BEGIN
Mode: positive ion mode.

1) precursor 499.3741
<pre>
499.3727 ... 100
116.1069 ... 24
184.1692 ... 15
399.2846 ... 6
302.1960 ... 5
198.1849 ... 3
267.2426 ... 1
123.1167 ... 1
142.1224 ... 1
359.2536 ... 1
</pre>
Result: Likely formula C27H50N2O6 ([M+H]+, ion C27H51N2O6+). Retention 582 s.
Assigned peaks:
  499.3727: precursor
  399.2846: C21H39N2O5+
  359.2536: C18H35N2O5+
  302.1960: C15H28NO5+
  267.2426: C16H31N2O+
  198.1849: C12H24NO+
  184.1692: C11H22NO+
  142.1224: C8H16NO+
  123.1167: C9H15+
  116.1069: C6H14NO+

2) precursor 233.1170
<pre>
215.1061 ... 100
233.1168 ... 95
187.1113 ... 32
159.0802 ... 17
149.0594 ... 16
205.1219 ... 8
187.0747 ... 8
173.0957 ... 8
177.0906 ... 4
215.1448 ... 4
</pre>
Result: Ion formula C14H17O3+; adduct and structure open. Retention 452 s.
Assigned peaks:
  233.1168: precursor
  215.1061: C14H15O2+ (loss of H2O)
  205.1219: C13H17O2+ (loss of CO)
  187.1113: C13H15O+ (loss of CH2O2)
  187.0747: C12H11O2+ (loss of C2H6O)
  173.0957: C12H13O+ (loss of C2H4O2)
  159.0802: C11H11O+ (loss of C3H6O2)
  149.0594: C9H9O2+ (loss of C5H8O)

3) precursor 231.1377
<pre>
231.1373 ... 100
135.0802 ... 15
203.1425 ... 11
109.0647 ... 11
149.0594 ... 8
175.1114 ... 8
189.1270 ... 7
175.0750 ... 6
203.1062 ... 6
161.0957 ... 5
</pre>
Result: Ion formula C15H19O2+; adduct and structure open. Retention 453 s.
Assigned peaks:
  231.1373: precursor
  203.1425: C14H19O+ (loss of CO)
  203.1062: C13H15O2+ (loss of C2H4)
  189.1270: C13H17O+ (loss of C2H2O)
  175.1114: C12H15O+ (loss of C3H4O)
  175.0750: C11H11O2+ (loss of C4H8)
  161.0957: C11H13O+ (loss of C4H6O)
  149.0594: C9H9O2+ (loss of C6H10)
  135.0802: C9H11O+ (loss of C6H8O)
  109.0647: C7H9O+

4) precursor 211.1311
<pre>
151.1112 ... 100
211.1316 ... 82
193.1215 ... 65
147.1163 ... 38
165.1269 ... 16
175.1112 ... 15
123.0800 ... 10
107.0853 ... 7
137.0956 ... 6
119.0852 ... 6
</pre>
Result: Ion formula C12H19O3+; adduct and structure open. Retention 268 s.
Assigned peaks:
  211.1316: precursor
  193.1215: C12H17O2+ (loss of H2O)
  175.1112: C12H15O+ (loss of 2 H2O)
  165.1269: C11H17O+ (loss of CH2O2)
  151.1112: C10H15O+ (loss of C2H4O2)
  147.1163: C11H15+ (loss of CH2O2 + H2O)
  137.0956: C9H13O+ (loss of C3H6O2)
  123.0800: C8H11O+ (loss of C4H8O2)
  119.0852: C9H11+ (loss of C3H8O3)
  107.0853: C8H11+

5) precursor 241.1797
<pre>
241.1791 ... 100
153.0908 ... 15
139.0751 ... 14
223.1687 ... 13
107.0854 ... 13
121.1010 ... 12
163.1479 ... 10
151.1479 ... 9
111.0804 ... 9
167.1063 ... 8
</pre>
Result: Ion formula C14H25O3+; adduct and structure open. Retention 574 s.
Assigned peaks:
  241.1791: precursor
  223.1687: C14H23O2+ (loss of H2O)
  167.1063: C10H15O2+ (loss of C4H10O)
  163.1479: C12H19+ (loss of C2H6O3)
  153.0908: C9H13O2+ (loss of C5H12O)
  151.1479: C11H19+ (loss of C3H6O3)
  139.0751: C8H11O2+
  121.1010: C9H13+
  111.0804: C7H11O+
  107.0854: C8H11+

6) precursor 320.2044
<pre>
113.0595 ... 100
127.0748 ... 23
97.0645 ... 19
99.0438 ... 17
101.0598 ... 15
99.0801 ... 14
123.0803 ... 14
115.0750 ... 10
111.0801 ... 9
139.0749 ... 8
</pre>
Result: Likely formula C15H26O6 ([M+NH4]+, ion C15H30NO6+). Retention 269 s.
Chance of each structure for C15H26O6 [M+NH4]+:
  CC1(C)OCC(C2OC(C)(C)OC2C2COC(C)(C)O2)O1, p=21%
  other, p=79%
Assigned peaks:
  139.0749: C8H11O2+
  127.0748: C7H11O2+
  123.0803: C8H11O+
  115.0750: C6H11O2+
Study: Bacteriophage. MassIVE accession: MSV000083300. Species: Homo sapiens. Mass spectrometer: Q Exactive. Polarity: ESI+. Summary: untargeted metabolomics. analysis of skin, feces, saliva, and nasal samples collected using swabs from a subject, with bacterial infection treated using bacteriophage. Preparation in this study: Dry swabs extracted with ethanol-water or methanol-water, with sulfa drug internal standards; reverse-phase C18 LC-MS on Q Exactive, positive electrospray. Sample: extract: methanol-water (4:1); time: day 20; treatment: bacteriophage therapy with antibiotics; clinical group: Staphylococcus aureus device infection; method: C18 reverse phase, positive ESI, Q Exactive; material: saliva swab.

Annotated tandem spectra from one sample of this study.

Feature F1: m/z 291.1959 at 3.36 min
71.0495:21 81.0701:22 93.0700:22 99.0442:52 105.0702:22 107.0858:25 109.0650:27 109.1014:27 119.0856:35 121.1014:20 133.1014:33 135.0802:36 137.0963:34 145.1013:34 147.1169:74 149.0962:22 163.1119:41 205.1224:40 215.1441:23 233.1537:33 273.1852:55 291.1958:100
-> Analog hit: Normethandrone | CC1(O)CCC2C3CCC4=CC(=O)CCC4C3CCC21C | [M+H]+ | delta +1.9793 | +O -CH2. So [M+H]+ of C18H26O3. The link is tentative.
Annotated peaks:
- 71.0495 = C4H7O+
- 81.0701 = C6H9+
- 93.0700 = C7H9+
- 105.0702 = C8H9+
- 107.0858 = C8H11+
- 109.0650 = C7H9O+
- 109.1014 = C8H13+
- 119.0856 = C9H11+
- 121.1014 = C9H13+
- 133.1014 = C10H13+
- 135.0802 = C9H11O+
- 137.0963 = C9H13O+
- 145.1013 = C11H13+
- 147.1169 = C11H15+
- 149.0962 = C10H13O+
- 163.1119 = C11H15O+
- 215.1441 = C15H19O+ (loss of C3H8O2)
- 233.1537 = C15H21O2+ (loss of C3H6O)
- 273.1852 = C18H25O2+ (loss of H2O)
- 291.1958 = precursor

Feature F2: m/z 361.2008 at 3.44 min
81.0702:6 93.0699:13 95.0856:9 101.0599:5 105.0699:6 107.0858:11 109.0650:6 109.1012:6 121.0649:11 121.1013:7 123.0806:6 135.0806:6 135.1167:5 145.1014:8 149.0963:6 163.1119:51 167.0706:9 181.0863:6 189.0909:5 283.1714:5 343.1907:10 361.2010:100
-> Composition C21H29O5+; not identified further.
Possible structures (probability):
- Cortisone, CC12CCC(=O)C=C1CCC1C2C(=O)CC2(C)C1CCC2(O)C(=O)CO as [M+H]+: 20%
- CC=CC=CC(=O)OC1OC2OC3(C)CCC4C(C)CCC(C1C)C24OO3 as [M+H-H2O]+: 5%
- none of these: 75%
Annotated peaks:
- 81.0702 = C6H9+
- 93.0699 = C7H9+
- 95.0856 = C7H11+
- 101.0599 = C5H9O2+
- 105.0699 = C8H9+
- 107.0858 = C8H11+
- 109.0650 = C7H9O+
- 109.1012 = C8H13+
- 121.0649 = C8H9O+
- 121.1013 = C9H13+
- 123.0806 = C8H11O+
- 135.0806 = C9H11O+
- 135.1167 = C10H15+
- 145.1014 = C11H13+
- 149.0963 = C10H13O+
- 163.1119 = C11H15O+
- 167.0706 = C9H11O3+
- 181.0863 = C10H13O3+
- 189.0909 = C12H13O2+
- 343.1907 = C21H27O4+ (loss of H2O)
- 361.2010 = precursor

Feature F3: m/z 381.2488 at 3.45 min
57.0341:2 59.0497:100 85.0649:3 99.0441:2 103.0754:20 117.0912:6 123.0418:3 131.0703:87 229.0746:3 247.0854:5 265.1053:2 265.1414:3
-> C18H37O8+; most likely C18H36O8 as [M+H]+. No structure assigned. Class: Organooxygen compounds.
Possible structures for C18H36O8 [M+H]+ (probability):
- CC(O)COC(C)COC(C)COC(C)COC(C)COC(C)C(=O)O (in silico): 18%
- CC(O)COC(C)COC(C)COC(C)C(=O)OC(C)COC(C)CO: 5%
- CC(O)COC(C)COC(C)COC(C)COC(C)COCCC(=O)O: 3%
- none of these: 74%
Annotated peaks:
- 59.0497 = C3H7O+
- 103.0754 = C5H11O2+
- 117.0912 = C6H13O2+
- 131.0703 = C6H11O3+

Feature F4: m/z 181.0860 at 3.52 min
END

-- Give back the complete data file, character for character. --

Mode: positive ion mode.

1) precursor 499.3741
<pre>
499.3727 ... 100
116.1069 ... 24
184.1692 ... 15
399.2846 ... 6
302.1960 ... 5
198.1849 ... 3
267.2426 ... 1
123.1167 ... 1
142.1224 ... 1
359.2536 ... 1
</pre>
Result: Likely formula C27H50N2O6 ([M+H]+, ion C27H51N2O6+). Retention 582 s.
Assigned peaks:
  499.3727: precursor
  399.2846: C21H39N2O5+
  359.2536: C18H35N2O5+
  302.1960: C15H28NO5+
  267.2426: C16H31N2O+
  198.1849: C12H24NO+
  184.1692: C11H22NO+
  142.1224: C8H16NO+
  123.1167: C9H15+
  116.1069: C6H14NO+

2) precursor 233.1170
<pre>
215.1061 ... 100
233.1168 ... 95
187.1113 ... 32
159.0802 ... 17
149.0594 ... 16
205.1219 ... 8
187.0747 ... 8
173.0957 ... 8
177.0906 ... 4
215.1448 ... 4
</pre>
Result: Ion formula C14H17O3+; adduct and structure open. Retention 452 s.
Assigned peaks:
  233.1168: precursor
  215.1061: C14H15O2+ (loss of H2O)
  205.1219: C13H17O2+ (loss of CO)
  187.1113: C13H15O+ (loss of CH2O2)
  187.0747: C12H11O2+ (loss of C2H6O)
  173.0957: C12H13O+ (loss of C2H4O2)
  159.0802: C11H11O+ (loss of C3H6O2)
  149.0594: C9H9O2+ (loss of C5H8O)

3) precursor 231.1377
<pre>
231.1373 ... 100
135.0802 ... 15
203.1425 ... 11
109.0647 ... 11
149.0594 ... 8
175.1114 ... 8
189.1270 ... 7
175.0750 ... 6
203.1062 ... 6
161.0957 ... 5
</pre>
Result: Ion formula C15H19O2+; adduct and structure open. Retention 453 s.
Assigned peaks:
  231.1373: precursor
  203.1425: C14H19O+ (loss of CO)
  203.1062: C13H15O2+ (loss of C2H4)
  189.1270: C13H17O+ (loss of C2H2O)
  175.1114: C12H15O+ (loss of C3H4O)
  175.0750: C11H11O2+ (loss of C4H8)
  161.0957: C11H13O+ (loss of C4H6O)
  149.0594: C9H9O2+ (loss of C6H10)
  135.0802: C9H11O+ (loss of C6H8O)
  109.0647: C7H9O+

4) precursor 211.1311
<pre>
151.1112 ... 100
211.1316 ... 82
193.1215 ... 65
147.1163 ... 38
165.1269 ... 16
175.1112 ... 15
123.0800 ... 10
107.0853 ... 7
137.0956 ... 6
119.0852 ... 6
</pre>
Result: Ion formula C12H19O3+; adduct and structure open. Retention 268 s.
Assigned peaks:
  211.1316: precursor
  193.1215: C12H17O2+ (loss of H2O)
  175.1112: C12H15O+ (loss of 2 H2O)
  165.1269: C11H17O+ (loss of CH2O2)
  151.1112: C10H15O+ (loss of C2H4O2)
  147.1163: C11H15+ (loss of CH2O2 + H2O)
  137.0956: C9H13O+ (loss of C3H6O2)
  123.0800: C8H11O+ (loss of C4H8O2)
  119.0852: C9H11+ (loss of C3H8O3)
  107.0853: C8H11+

5) precursor 241.1797
<pre>
241.1791 ... 100
153.0908 ... 15
139.0751 ... 14
223.1687 ... 13
107.0854 ... 13
121.1010 ... 12
163.1479 ... 10
151.1479 ... 9
111.0804 ... 9
167.1063 ... 8
</pre>
Result: Ion formula C14H25O3+; adduct and structure open. Retention 574 s.
Assigned peaks:
  241.1791: precursor
  223.1687: C14H23O2+ (loss of H2O)
  167.1063: C10H15O2+ (loss of C4H10O)
  163.1479: C12H19+ (loss of C2H6O3)
  153.0908: C9H13O2+ (loss of C5H12O)
  151.1479: C11H19+ (loss of C3H6O3)
  139.0751: C8H11O2+
  121.1010: C9H13+
  111.0804: C7H11O+
  107.0854: C8H11+

6) precursor 320.2044
<pre>
113.0595 ... 100
127.0748 ... 23
97.0645 ... 19
99.0438 ... 17
101.0598 ... 15
99.0801 ... 14
123.0803 ... 14
115.0750 ... 10
111.0801 ... 9
139.0749 ... 8
</pre>
Result: Likely formula C15H26O6 ([M+NH4]+, ion C15H30NO6+). Retention 269 s.
Chance of each structure for C15H26O6 [M+NH4]+:
  CC1(C)OCC(C2OC(C)(C)OC2C2COC(C)(C)O2)O1, p=21%
  other, p=79%
Assigned peaks:
  139.0749: C8H11O2+
  127.0748: C7H11O2+
  123.0803: C8H11O+
  115.0750: C6H11O2+
Study: Bacteriophage. MassIVE accession: MSV000083300. Species: Homo sapiens. Mass spectrometer: Q Exactive. Polarity: ESI+. Summary: untargeted metabolomics. analysis of skin, feces, saliva, and nasal samples collected using swabs from a subject, with bacterial infection treated using bacteriophage. Preparation in this study: Dry swabs extracted with ethanol-water or methanol-water, with sulfa drug internal standards; reverse-phase C18 LC-MS on Q Exactive, positive electrospray. Sample: extract: methanol-water (4:1); time: day 20; treatment: bacteriophage therapy with antibiotics; clinical group: Staphylococcus aureus device infection; method: C18 reverse phase, positive ESI, Q Exactive; material: saliva swab.

Annotated tandem spectra from one sample of this study.

Feature F1: m/z 291.1959 at 3.36 min
71.0495:21 81.0701:22 93.0700:22 99.0442:52 105.0702:22 107.0858:25 109.0650:27 109.1014:27 119.0856:35 121.1014:20 133.1014:33 135.0802:36 137.0963:34 145.1013:34 147.1169:74 149.0962:22 163.1119:41 205.1224:40 215.1441:23 233.1537:33 273.1852:55 291.1958:100
-> Analog hit: Normethandrone | CC1(O)CCC2C3CCC4=CC(=O)CCC4C3CCC21C | [M+H]+ | delta +1.9793 | +O -CH2. So [M+H]+ of C18H26O3. The link is tentative.
Annotated peaks:
- 71.0495 = C4H7O+
- 81.0701 = C6H9+
- 93.0700 = C7H9+
- 105.0702 = C8H9+
- 107.0858 = C8H11+
- 109.0650 = C7H9O+
- 109.1014 = C8H13+
- 119.0856 = C9H11+
- 121.1014 = C9H13+
- 133.1014 = C10H13+
- 135.0802 = C9H11O+
- 137.0963 = C9H13O+
- 145.1013 = C11H13+
- 147.1169 = C11H15+
- 149.0962 = C10H13O+
- 163.1119 = C11H15O+
- 215.1441 = C15H19O+ (loss of C3H8O2)
- 233.1537 = C15H21O2+ (loss of C3H6O)
- 273.1852 = C18H25O2+ (loss of H2O)
- 291.1958 = precursor

Feature F2: m/z 361.2008 at 3.44 min
81.0702:6 93.0699:13 95.0856:9 101.0599:5 105.0699:6 107.0858:11 109.0650:6 109.1012:6 121.0649:11 121.1013:7 123.0806:6 135.0806:6 135.1167:5 145.1014:8 149.0963:6 163.1119:51 167.0706:9 181.0863:6 189.0909:5 283.1714:5 343.1907:10 361.2010:100
-> Composition C21H29O5+; not identified further.
Possible structures (probability):
- Cortisone, CC12CCC(=O)C=C1CCC1C2C(=O)CC2(C)C1CCC2(O)C(=O)CO as [M+H]+: 20%
- CC=CC=CC(=O)OC1OC2OC3(C)CCC4C(C)CCC(C1C)C24OO3 as [M+H-H2O]+: 5%
- none of these: 75%
Annotated peaks:
- 81.0702 = C6H9+
- 93.0699 = C7H9+
- 95.0856 = C7H11+
- 101.0599 = C5H9O2+
- 105.0699 = C8H9+
- 107.0858 = C8H11+
- 109.0650 = C7H9O+
- 109.1012 = C8H13+
- 121.0649 = C8H9O+
- 121.1013 = C9H13+
- 123.0806 = C8H11O+
- 135.0806 = C9H11O+
- 135.1167 = C10H15+
- 145.1014 = C11H13+
- 149.0963 = C10H13O+
- 163.1119 = C11H15O+
- 167.0706 = C9H11O3+
- 181.0863 = C10H13O3+
- 189.0909 = C12H13O2+
- 343.1907 = C21H27O4+ (loss of H2O)
- 361.2010 = precursor

Feature F3: m/z 381.2488 at 3.45 min
57.0341:2 59.0497:100 85.0649:3 99.0441:2 103.0754:20 117.0912:6 123.0418:3 131.0703:87 229.0746:3 247.0854:5 265.1053:2 265.1414:3
-> C18H37O8+; most likely C18H36O8 as [M+H]+. No structure assigned. Class: Organooxygen compounds.
Possible structures for C18H36O8 [M+H]+ (probability):
- CC(O)COC(C)COC(C)COC(C)COC(C)COC(C)C(=O)O (in silico): 18%
- CC(O)COC(C)COC(C)COC(C)C(=O)OC(C)COC(C)CO: 5%
- CC(O)COC(C)COC(C)COC(C)COC(C)COCCC(=O)O: 3%
- none of these: 74%
Annotated peaks:
- 59.0497 = C3H7O+
- 103.0754 = C5H11O2+
- 117.0912 = C6H13O2+
- 131.0703 = C6H11O3+

Feature F4: m/z 181.0860 at 3.52 min